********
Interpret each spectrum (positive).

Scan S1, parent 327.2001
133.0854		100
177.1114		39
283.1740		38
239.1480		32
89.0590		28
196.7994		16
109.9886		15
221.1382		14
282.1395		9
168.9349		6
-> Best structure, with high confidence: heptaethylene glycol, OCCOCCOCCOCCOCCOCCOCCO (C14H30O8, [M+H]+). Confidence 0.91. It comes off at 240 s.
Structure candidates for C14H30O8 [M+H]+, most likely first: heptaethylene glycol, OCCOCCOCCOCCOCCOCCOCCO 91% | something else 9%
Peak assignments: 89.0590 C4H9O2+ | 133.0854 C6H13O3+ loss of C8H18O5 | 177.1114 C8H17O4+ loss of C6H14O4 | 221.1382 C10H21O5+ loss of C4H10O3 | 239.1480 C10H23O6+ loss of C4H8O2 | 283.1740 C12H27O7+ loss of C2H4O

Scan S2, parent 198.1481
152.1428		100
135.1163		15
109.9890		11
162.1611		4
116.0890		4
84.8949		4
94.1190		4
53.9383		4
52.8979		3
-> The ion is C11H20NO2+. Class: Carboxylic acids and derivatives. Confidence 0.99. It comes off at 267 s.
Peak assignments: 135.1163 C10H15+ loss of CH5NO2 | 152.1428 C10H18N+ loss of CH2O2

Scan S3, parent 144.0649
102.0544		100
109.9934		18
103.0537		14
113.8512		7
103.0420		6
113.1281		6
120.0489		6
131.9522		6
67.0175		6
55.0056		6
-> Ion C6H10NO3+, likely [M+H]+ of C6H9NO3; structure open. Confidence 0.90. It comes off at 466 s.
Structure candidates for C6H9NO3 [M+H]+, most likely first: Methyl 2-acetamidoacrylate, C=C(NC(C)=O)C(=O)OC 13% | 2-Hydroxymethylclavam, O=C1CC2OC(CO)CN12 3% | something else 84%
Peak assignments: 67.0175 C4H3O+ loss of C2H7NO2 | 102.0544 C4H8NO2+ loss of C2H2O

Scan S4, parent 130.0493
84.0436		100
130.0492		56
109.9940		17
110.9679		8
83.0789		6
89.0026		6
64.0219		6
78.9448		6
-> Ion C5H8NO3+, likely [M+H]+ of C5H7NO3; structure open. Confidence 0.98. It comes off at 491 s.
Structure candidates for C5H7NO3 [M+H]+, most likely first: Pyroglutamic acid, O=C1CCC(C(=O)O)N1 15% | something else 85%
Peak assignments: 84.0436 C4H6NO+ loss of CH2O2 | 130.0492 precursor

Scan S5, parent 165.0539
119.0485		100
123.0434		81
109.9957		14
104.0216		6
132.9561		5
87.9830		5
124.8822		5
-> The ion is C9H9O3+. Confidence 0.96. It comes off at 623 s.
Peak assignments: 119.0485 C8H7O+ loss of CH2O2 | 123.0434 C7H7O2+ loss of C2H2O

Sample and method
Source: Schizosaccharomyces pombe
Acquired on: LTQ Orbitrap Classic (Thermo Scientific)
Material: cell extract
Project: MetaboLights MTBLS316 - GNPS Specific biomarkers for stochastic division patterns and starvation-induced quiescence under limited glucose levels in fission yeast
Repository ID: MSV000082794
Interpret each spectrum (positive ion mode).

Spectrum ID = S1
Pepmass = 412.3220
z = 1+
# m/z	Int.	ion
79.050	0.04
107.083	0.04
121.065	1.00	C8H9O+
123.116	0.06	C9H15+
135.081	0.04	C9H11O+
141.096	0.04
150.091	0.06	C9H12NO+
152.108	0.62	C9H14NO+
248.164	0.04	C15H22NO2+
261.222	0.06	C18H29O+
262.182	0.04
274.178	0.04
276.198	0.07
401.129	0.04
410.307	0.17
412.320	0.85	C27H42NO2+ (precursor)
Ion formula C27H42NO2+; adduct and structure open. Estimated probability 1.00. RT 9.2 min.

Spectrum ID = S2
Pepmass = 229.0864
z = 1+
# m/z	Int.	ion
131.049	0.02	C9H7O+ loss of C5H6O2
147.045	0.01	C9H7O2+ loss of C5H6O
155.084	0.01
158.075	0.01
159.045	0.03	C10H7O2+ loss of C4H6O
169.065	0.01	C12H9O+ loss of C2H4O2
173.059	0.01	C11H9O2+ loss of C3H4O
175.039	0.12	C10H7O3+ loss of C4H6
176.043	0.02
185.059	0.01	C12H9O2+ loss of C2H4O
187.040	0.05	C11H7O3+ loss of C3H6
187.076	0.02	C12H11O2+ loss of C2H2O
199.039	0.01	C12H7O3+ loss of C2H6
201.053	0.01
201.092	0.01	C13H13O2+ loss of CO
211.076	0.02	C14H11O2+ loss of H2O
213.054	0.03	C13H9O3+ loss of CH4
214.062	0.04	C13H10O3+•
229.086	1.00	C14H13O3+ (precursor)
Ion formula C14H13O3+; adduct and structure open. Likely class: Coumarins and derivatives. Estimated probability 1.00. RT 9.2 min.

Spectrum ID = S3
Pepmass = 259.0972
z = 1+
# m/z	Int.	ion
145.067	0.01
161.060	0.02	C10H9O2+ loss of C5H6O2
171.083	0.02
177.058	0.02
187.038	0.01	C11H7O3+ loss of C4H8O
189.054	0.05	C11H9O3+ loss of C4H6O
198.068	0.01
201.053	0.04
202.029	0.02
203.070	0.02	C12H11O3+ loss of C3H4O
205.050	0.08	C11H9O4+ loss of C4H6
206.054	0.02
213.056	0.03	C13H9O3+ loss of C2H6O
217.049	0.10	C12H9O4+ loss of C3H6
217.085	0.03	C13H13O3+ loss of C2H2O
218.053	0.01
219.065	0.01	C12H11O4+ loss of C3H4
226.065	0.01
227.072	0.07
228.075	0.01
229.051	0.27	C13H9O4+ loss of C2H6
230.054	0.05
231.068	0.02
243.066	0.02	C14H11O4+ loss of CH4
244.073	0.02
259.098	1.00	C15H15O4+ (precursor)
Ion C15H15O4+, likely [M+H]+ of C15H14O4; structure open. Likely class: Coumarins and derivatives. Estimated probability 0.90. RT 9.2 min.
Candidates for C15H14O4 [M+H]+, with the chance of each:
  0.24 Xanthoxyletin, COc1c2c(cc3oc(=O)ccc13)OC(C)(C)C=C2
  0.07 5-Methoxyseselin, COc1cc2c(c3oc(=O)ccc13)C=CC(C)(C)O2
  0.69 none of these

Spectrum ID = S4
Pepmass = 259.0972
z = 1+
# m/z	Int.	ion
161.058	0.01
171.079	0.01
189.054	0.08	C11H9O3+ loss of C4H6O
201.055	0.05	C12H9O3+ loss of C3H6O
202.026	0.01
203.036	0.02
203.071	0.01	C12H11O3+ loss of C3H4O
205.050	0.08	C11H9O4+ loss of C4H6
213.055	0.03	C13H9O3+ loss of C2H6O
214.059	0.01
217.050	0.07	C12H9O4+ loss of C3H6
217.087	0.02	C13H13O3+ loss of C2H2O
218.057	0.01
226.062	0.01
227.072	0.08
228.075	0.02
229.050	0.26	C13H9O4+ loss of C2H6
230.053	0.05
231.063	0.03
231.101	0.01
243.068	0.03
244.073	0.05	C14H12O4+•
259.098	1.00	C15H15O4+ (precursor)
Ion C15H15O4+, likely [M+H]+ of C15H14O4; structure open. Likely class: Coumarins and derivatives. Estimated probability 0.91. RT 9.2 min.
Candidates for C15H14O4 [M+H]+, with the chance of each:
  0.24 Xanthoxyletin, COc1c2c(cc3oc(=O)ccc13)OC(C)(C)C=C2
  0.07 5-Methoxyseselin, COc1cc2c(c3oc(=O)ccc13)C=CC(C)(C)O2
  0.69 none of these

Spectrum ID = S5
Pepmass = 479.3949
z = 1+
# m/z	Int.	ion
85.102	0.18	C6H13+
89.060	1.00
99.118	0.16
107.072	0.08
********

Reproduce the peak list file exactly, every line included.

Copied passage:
Interpret each spectrum (positive).

Scan S1, parent 327.2001
133.0854		100
177.1114		39
283.1740		38
239.1480		32
89.0590		28
196.7994		16
109.9886		15
221.1382		14
282.1395		9
168.9349		6
-> Best structure, with high confidence: heptaethylene glycol, OCCOCCOCCOCCOCCOCCOCCO (C14H30O8, [M+H]+). Confidence 0.91. It comes off at 240 s.
Structure candidates for C14H30O8 [M+H]+, most likely first: heptaethylene glycol, OCCOCCOCCOCCOCCOCCOCCO 91% | something else 9%
Peak assignments: 89.0590 C4H9O2+ | 133.0854 C6H13O3+ loss of C8H18O5 | 177.1114 C8H17O4+ loss of C6H14O4 | 221.1382 C10H21O5+ loss of C4H10O3 | 239.1480 C10H23O6+ loss of C4H8O2 | 283.1740 C12H27O7+ loss of C2H4O

Scan S2, parent 198.1481
152.1428		100
135.1163		15
109.9890		11
162.1611		4
116.0890		4
84.8949		4
94.1190		4
53.9383		4
52.8979		3
-> The ion is C11H20NO2+. Class: Carboxylic acids and derivatives. Confidence 0.99. It comes off at 267 s.
Peak assignments: 135.1163 C10H15+ loss of CH5NO2 | 152.1428 C10H18N+ loss of CH2O2

Scan S3, parent 144.0649
102.0544		100
109.9934		18
103.0537		14
113.8512		7
103.0420		6
113.1281		6
120.0489		6
131.9522		6
67.0175		6
55.0056		6
-> Ion C6H10NO3+, likely [M+H]+ of C6H9NO3; structure open. Confidence 0.90. It comes off at 466 s.
Structure candidates for C6H9NO3 [M+H]+, most likely first: Methyl 2-acetamidoacrylate, C=C(NC(C)=O)C(=O)OC 13% | 2-Hydroxymethylclavam, O=C1CC2OC(CO)CN12 3% | something else 84%
Peak assignments: 67.0175 C4H3O+ loss of C2H7NO2 | 102.0544 C4H8NO2+ loss of C2H2O

Scan S4, parent 130.0493
84.0436		100
130.0492		56
109.9940		17
110.9679		8
83.0789		6
89.0026		6
64.0219		6
78.9448		6
-> Ion C5H8NO3+, likely [M+H]+ of C5H7NO3; structure open. Confidence 0.98. It comes off at 491 s.
Structure candidates for C5H7NO3 [M+H]+, most likely first: Pyroglutamic acid, O=C1CCC(C(=O)O)N1 15% | something else 85%
Peak assignments: 84.0436 C4H6NO+ loss of CH2O2 | 130.0492 precursor

Scan S5, parent 165.0539
119.0485		100
123.0434		81
109.9957		14
104.0216		6
132.9561		5
87.9830		5
124.8822		5
-> The ion is C9H9O3+. Confidence 0.96. It comes off at 623 s.
Peak assignments: 119.0485 C8H7O+ loss of CH2O2 | 123.0434 C7H7O2+ loss of C2H2O

Sample and method
Source: Schizosaccharomyces pombe
Acquired on: LTQ Orbitrap Classic (Thermo Scientific)
Material: cell extract
Project: MetaboLights MTBLS316 - GNPS Specific biomarkers for stochastic division patterns and starvation-induced quiescence under limited glucose levels in fission yeast
Repository ID: MSV000082794
Interpret each spectrum (positive ion mode).

Spectrum ID = S1
Pepmass = 412.3220
z = 1+
# m/z	Int.	ion
79.050	0.04
107.083	0.04
121.065	1.00	C8H9O+
123.116	0.06	C9H15+
135.081	0.04	C9H11O+
141.096	0.04
150.091	0.06	C9H12NO+
152.108	0.62	C9H14NO+
248.164	0.04	C15H22NO2+
261.222	0.06	C18H29O+
262.182	0.04
274.178	0.04
276.198	0.07
401.129	0.04
410.307	0.17
412.320	0.85	C27H42NO2+ (precursor)
Ion formula C27H42NO2+; adduct and structure open. Estimated probability 1.00. RT 9.2 min.

Spectrum ID = S2
Pepmass = 229.0864
z = 1+
# m/z	Int.	ion
131.049	0.02	C9H7O+ loss of C5H6O2
147.045	0.01	C9H7O2+ loss of C5H6O
155.084	0.01
158.075	0.01
159.045	0.03	C10H7O2+ loss of C4H6O
169.065	0.01	C12H9O+ loss of C2H4O2
173.059	0.01	C11H9O2+ loss of C3H4O
175.039	0.12	C10H7O3+ loss of C4H6
176.043	0.02
185.059	0.01	C12H9O2+ loss of C2H4O
187.040	0.05	C11H7O3+ loss of C3H6
187.076	0.02	C12H11O2+ loss of C2H2O
199.039	0.01	C12H7O3+ loss of C2H6
201.053	0.01
201.092	0.01	C13H13O2+ loss of CO
211.076	0.02	C14H11O2+ loss of H2O
213.054	0.03	C13H9O3+ loss of CH4
214.062	0.04	C13H10O3+•
229.086	1.00	C14H13O3+ (precursor)
Ion formula C14H13O3+; adduct and structure open. Likely class: Coumarins and derivatives. Estimated probability 1.00. RT 9.2 min.

Spectrum ID = S3
Pepmass = 259.0972
z = 1+
# m/z	Int.	ion
145.067	0.01
161.060	0.02	C10H9O2+ loss of C5H6O2
171.083	0.02
177.058	0.02
187.038	0.01	C11H7O3+ loss of C4H8O
189.054	0.05	C11H9O3+ loss of C4H6O
198.068	0.01
201.053	0.04
202.029	0.02
203.070	0.02	C12H11O3+ loss of C3H4O
205.050	0.08	C11H9O4+ loss of C4H6
206.054	0.02
213.056	0.03	C13H9O3+ loss of C2H6O
217.049	0.10	C12H9O4+ loss of C3H6
217.085	0.03	C13H13O3+ loss of C2H2O
218.053	0.01
219.065	0.01	C12H11O4+ loss of C3H4
226.065	0.01
227.072	0.07
228.075	0.01
229.051	0.27	C13H9O4+ loss of C2H6
230.054	0.05
231.068	0.02
243.066	0.02	C14H11O4+ loss of CH4
244.073	0.02
259.098	1.00	C15H15O4+ (precursor)
Ion C15H15O4+, likely [M+H]+ of C15H14O4; structure open. Likely class: Coumarins and derivatives. Estimated probability 0.90. RT 9.2 min.
Candidates for C15H14O4 [M+H]+, with the chance of each:
  0.24 Xanthoxyletin, COc1c2c(cc3oc(=O)ccc13)OC(C)(C)C=C2
  0.07 5-Methoxyseselin, COc1cc2c(c3oc(=O)ccc13)C=CC(C)(C)O2
  0.69 none of these

Spectrum ID = S4
Pepmass = 259.0972
z = 1+
# m/z	Int.	ion
161.058	0.01
171.079	0.01
189.054	0.08	C11H9O3+ loss of C4H6O
201.055	0.05	C12H9O3+ loss of C3H6O
202.026	0.01
203.036	0.02
203.071	0.01	C12H11O3+ loss of C3H4O
205.050	0.08	C11H9O4+ loss of C4H6
213.055	0.03	C13H9O3+ loss of C2H6O
214.059	0.01
217.050	0.07	C12H9O4+ loss of C3H6
217.087	0.02	C13H13O3+ loss of C2H2O
218.057	0.01
226.062	0.01
227.072	0.08
228.075	0.02
229.050	0.26	C13H9O4+ loss of C2H6
230.053	0.05
231.063	0.03
231.101	0.01
243.068	0.03
244.073	0.05	C14H12O4+•
259.098	1.00	C15H15O4+ (precursor)
Ion C15H15O4+, likely [M+H]+ of C15H14O4; structure open. Likely class: Coumarins and derivatives. Estimated probability 0.91. RT 9.2 min.
Candidates for C15H14O4 [M+H]+, with the chance of each:
  0.24 Xanthoxyletin, COc1c2c(cc3oc(=O)ccc13)OC(C)(C)C=C2
  0.07 5-Methoxyseselin, COc1cc2c(c3oc(=O)ccc13)C=CC(C)(C)O2
  0.69 none of these

Spectrum ID = S5
Pepmass = 479.3949
z = 1+
# m/z	Int.	ion
85.102	0.18	C6H13+
89.060	1.00
99.118	0.16
107.072	0.08